Russia is 3rd biggest threat to British security

British security services believe Russia poses the third greatest threat to British security.

According to the report in the Times newspaper, agents think only al-Qaeda related terrorism and Iran nuclear development pose greater risks.

Interestingly, no particular reasons are given as to why Russia is such a great threat to British security, so I thought I’d run through a whistlestop tour of what I think are the key threats that the security services think Russia poses to Britain today.

Energy security

In a world of rising oil and gas prices, it should come as no surprise that everyone is worrying about how they can ensure a reliable future supply of energy.

Russia supplies a fairly small, but growing proportion of Britain’s energy needs, and nobody wants to be at the mercy of a country that is prone to cutting off oil and gas supplies to make political points. Particularly when, as was the case recently, cuts in supply to Ukraine mean effective, but unintended cuts for European countries further along the pipeline network.

Currently, energy security probably isn’t the biggest Russian threat that Britain faces, but it’s a growing one and one that security watchers will be keeping a close eye on.

Risk to British military & peacekeeping activity

Russia is – rather like Britain at times – a mid-sized power that hasn’t quite grasped that its glory days are behind it. Like most countries, it likes to meddle in the affairs of others but, because of its relative weakness, it’s influence tends towards the irritatingly destructive rather than the constructive.

Two particular areas that Russia likes to meddle in are the Balkans and Central Asia. And British troops are stationed in both of these areas.

Instability in Kosovo, which Russia sometimes doesn’t seem to worried about provoking, could potentially lead to attacks on British troops in the area or, at the extreme draw British troops into another local conflict.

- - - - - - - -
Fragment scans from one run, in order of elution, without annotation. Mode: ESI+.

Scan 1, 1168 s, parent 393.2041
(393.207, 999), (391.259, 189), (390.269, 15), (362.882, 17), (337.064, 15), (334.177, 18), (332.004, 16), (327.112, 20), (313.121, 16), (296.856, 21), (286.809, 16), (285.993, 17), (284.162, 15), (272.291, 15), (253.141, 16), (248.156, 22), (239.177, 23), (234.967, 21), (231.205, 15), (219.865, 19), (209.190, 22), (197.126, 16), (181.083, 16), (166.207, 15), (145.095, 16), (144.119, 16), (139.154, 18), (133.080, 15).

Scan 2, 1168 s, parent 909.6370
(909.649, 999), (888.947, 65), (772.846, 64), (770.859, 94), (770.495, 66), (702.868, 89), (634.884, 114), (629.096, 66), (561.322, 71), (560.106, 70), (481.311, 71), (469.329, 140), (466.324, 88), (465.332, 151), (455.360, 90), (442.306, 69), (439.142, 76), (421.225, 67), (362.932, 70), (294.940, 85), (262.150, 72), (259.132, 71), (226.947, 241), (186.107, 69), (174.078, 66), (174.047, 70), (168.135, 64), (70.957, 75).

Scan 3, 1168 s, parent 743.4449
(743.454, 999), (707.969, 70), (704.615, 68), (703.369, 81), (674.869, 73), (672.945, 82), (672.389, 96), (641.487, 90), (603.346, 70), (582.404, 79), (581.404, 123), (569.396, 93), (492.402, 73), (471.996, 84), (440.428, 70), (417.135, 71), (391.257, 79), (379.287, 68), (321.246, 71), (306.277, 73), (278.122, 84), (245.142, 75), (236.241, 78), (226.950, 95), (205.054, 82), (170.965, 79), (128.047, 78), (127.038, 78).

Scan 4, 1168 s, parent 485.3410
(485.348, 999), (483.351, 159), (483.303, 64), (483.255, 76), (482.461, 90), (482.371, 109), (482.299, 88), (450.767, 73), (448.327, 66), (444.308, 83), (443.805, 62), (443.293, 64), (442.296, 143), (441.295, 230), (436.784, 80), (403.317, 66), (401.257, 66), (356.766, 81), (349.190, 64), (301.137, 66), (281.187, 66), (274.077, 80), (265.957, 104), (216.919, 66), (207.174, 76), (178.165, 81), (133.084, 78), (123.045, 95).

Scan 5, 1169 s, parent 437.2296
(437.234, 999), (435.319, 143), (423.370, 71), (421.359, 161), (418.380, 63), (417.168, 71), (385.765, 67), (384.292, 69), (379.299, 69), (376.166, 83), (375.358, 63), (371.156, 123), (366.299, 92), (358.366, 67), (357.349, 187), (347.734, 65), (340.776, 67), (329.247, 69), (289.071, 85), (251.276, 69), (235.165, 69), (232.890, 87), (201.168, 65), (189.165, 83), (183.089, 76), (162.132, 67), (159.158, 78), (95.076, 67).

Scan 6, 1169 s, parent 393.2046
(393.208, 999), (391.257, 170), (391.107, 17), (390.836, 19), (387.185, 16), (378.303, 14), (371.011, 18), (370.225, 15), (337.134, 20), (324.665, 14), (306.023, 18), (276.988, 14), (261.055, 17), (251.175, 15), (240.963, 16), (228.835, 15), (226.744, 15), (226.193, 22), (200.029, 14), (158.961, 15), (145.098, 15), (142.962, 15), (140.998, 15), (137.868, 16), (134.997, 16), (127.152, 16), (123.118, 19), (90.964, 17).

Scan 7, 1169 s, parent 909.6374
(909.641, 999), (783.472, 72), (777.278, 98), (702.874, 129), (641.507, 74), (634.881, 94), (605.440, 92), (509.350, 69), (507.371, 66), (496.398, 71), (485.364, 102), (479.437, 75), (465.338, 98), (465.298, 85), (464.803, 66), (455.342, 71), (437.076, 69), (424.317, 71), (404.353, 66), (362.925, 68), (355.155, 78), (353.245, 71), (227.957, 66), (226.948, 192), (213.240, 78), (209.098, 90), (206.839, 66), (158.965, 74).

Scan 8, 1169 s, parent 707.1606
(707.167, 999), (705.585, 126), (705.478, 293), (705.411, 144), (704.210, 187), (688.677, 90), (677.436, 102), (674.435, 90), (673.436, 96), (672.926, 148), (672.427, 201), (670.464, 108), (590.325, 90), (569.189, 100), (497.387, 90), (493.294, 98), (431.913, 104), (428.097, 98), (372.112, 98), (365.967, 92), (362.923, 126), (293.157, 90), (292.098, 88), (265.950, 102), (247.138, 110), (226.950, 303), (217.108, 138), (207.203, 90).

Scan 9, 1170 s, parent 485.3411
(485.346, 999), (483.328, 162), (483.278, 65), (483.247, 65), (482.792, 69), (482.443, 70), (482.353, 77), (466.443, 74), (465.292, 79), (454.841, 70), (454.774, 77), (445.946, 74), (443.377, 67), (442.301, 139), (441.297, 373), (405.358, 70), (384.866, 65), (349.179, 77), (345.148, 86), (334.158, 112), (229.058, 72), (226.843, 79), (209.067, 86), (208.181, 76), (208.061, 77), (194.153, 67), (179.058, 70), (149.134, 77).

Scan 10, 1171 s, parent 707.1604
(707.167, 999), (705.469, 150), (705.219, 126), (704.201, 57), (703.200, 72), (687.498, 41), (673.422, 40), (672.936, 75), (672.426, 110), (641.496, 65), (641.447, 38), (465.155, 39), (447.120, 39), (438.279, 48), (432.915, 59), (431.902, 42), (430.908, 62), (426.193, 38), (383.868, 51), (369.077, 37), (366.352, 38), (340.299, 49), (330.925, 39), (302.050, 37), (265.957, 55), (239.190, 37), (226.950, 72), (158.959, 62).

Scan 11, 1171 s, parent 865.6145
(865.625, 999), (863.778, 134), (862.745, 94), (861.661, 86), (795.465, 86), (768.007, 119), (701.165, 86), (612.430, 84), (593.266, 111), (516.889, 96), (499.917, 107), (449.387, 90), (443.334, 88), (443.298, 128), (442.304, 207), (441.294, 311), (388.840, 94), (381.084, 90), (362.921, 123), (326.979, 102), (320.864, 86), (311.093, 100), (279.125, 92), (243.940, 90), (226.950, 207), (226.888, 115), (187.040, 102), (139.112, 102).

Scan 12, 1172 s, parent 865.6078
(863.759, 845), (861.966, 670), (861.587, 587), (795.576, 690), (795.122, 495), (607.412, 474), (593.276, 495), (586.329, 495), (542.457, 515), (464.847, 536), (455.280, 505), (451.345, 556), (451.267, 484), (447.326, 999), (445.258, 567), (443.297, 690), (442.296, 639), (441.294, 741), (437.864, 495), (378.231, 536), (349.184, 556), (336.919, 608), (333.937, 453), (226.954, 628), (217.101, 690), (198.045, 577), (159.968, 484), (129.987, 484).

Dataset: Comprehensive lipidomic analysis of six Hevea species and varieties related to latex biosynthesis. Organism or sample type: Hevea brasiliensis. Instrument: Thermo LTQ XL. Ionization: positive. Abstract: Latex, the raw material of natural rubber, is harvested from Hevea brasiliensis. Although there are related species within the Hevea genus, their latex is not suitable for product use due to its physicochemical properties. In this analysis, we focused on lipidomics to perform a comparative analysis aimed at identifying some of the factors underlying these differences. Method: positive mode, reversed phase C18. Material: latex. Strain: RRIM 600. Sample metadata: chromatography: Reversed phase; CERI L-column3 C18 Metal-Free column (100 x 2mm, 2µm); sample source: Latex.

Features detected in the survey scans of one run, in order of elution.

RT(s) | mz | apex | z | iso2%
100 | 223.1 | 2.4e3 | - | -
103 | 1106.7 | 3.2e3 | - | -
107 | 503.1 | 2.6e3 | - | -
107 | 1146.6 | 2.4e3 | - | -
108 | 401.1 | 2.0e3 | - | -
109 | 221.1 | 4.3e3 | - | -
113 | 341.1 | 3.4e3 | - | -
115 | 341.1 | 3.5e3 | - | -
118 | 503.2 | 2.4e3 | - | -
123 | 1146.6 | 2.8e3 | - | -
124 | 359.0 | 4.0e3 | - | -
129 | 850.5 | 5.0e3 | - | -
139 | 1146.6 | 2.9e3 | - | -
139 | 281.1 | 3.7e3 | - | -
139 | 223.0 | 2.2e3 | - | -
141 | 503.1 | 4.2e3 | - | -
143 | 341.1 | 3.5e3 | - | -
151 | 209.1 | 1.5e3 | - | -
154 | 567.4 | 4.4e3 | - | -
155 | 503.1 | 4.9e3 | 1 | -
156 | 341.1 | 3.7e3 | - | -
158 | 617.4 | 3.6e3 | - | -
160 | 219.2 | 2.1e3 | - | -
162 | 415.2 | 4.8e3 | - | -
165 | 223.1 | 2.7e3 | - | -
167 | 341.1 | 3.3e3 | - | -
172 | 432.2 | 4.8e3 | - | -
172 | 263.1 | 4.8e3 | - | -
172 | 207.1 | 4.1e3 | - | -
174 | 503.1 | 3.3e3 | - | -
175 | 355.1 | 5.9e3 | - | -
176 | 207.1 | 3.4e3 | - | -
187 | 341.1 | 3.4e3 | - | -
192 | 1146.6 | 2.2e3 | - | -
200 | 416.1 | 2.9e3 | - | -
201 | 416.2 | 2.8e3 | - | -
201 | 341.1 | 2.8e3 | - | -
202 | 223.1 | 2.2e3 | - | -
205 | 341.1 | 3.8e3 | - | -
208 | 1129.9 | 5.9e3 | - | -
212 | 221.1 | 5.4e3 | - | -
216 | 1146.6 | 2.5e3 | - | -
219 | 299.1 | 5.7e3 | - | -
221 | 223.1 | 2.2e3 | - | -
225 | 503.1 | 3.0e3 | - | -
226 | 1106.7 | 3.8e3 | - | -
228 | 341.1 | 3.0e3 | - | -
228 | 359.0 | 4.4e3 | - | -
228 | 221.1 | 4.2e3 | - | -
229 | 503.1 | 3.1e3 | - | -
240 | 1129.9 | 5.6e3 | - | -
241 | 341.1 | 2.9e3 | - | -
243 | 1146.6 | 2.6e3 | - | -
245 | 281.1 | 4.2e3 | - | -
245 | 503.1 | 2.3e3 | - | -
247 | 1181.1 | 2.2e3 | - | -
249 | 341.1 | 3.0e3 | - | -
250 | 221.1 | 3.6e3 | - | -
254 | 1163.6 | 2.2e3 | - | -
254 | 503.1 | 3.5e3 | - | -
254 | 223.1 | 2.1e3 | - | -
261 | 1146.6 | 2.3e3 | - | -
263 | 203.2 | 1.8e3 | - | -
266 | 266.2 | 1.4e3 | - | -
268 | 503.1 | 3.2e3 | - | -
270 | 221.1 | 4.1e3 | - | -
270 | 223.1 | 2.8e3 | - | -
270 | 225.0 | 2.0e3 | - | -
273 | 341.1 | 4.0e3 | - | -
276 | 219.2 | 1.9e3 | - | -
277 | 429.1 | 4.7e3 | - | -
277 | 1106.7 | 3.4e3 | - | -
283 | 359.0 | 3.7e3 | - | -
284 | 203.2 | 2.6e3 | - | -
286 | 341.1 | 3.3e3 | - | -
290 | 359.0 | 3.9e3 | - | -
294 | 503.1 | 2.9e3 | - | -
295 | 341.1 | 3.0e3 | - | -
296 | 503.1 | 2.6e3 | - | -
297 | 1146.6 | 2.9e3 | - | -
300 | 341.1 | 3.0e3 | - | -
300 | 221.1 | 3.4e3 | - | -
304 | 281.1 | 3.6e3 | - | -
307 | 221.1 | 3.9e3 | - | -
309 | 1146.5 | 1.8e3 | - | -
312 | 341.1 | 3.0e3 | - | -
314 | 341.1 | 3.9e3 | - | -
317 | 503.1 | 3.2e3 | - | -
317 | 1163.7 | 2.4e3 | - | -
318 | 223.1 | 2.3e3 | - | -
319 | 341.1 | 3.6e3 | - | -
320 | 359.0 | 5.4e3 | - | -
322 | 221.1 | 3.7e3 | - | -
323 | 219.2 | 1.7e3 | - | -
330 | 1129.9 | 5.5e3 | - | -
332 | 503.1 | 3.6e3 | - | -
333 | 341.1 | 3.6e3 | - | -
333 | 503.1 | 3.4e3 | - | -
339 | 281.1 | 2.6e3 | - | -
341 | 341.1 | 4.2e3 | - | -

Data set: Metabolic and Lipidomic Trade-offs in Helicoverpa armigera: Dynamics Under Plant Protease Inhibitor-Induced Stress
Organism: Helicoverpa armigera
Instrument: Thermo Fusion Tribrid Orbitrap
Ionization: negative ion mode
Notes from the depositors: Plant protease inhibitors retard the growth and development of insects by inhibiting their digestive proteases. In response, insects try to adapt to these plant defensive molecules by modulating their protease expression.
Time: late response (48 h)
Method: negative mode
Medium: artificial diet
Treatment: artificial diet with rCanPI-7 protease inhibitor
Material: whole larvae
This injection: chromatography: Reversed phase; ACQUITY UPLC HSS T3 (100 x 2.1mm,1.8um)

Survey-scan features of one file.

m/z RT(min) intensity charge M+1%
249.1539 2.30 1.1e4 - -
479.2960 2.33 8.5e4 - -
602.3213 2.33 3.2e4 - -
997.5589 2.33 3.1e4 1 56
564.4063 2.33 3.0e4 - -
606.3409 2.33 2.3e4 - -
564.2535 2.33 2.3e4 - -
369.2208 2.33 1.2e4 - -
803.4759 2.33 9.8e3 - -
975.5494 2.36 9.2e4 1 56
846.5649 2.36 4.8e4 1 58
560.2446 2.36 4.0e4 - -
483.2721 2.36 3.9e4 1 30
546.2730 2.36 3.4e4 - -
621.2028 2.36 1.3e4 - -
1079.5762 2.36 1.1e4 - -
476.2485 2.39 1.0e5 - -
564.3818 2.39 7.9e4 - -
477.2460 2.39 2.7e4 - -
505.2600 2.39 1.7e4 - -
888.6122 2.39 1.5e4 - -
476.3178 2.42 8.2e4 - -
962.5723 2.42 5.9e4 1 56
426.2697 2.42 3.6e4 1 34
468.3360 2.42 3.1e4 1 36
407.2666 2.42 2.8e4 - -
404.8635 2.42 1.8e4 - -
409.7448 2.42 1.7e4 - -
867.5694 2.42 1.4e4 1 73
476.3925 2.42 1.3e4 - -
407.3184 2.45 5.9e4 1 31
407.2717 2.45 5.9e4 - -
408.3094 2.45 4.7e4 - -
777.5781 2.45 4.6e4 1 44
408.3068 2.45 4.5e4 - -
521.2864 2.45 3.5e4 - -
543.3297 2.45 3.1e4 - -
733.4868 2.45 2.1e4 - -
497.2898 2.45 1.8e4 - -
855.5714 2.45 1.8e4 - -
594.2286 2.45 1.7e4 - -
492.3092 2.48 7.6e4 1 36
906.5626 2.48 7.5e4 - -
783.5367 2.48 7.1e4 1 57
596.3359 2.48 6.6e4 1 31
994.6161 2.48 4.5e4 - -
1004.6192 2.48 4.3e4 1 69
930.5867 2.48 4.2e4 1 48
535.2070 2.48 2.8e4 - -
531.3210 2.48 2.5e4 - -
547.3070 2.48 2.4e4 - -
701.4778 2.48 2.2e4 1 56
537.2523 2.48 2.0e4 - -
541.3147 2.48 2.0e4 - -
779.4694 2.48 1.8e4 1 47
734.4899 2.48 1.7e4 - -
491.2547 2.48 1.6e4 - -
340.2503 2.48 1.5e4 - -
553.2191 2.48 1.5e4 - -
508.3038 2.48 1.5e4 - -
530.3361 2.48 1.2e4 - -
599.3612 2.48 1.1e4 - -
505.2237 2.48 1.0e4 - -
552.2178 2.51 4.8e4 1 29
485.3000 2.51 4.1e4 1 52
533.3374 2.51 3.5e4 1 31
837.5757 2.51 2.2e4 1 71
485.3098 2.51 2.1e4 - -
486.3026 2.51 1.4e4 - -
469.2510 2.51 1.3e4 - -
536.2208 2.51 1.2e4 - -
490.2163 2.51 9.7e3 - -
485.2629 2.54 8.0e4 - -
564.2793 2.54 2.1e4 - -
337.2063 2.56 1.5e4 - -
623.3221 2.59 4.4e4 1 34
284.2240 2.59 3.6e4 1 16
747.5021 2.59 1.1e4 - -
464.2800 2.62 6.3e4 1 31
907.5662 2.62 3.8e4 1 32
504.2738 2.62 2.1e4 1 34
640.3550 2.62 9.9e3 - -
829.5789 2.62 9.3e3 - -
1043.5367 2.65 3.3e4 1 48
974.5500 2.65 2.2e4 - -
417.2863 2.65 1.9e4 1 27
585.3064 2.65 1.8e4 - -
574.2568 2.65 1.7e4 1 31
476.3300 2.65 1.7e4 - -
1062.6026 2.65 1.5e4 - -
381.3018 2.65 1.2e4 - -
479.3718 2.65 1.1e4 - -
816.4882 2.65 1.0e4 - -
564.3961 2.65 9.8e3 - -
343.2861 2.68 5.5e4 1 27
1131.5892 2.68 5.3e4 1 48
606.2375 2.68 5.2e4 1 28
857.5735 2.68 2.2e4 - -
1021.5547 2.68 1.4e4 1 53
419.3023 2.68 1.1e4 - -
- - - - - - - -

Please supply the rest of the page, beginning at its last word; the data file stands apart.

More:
Meanwhile, instability in Tajikistan doesn’t help the security situation in Afghanistan, where Britain has almost 8,000 troops stationed. (Of course, the flip side of this is that Russia could argue that NATO is prolonging instability in Afghanistan, indirectly endangering Russia’s 7,000 strong military presence there…).

Russians in Britain

There are currently more than 300,000 Russians living and working in the UK. Worries are growing that they bring their disputes with them and oftentimes will settle them in a manner that is outside the law and rarely involves a nice cup of tea (polonium flavoured tea excepted, naturally).

Russian criminal gangs are also active in London – money laundering is one of their specialties – and I’d imagine this takes up quite a bit of the security services’ time, not to mention the police’s. And I wouldn’t be at all surprised if it turned out that at least some of the funding intended for terrorist groups in the UK came via Russian criminal groups. (This isn’t to say that the Russian government is sponsoring terrorism in the UK – more that criminals don’t really worry too much where their money comes from).

Russian spies

The Telegraph reports that there are 30 known Russian spies operating in Britain – that’s the equivalent of one in five of the official Russian mission in London.

Keeping tabs on them is, if you believe the security services, more challenging than monitoring other countries’ agents. Instead of just checking they don’t steal secrets, the security service have to watch them in case they assassinate someone else: “Russia is a country which is under suspicion of committing murder on British streets and it must be assumed that having done it once they will do it again,” said the “senior security services source” quoted by the Telegraph.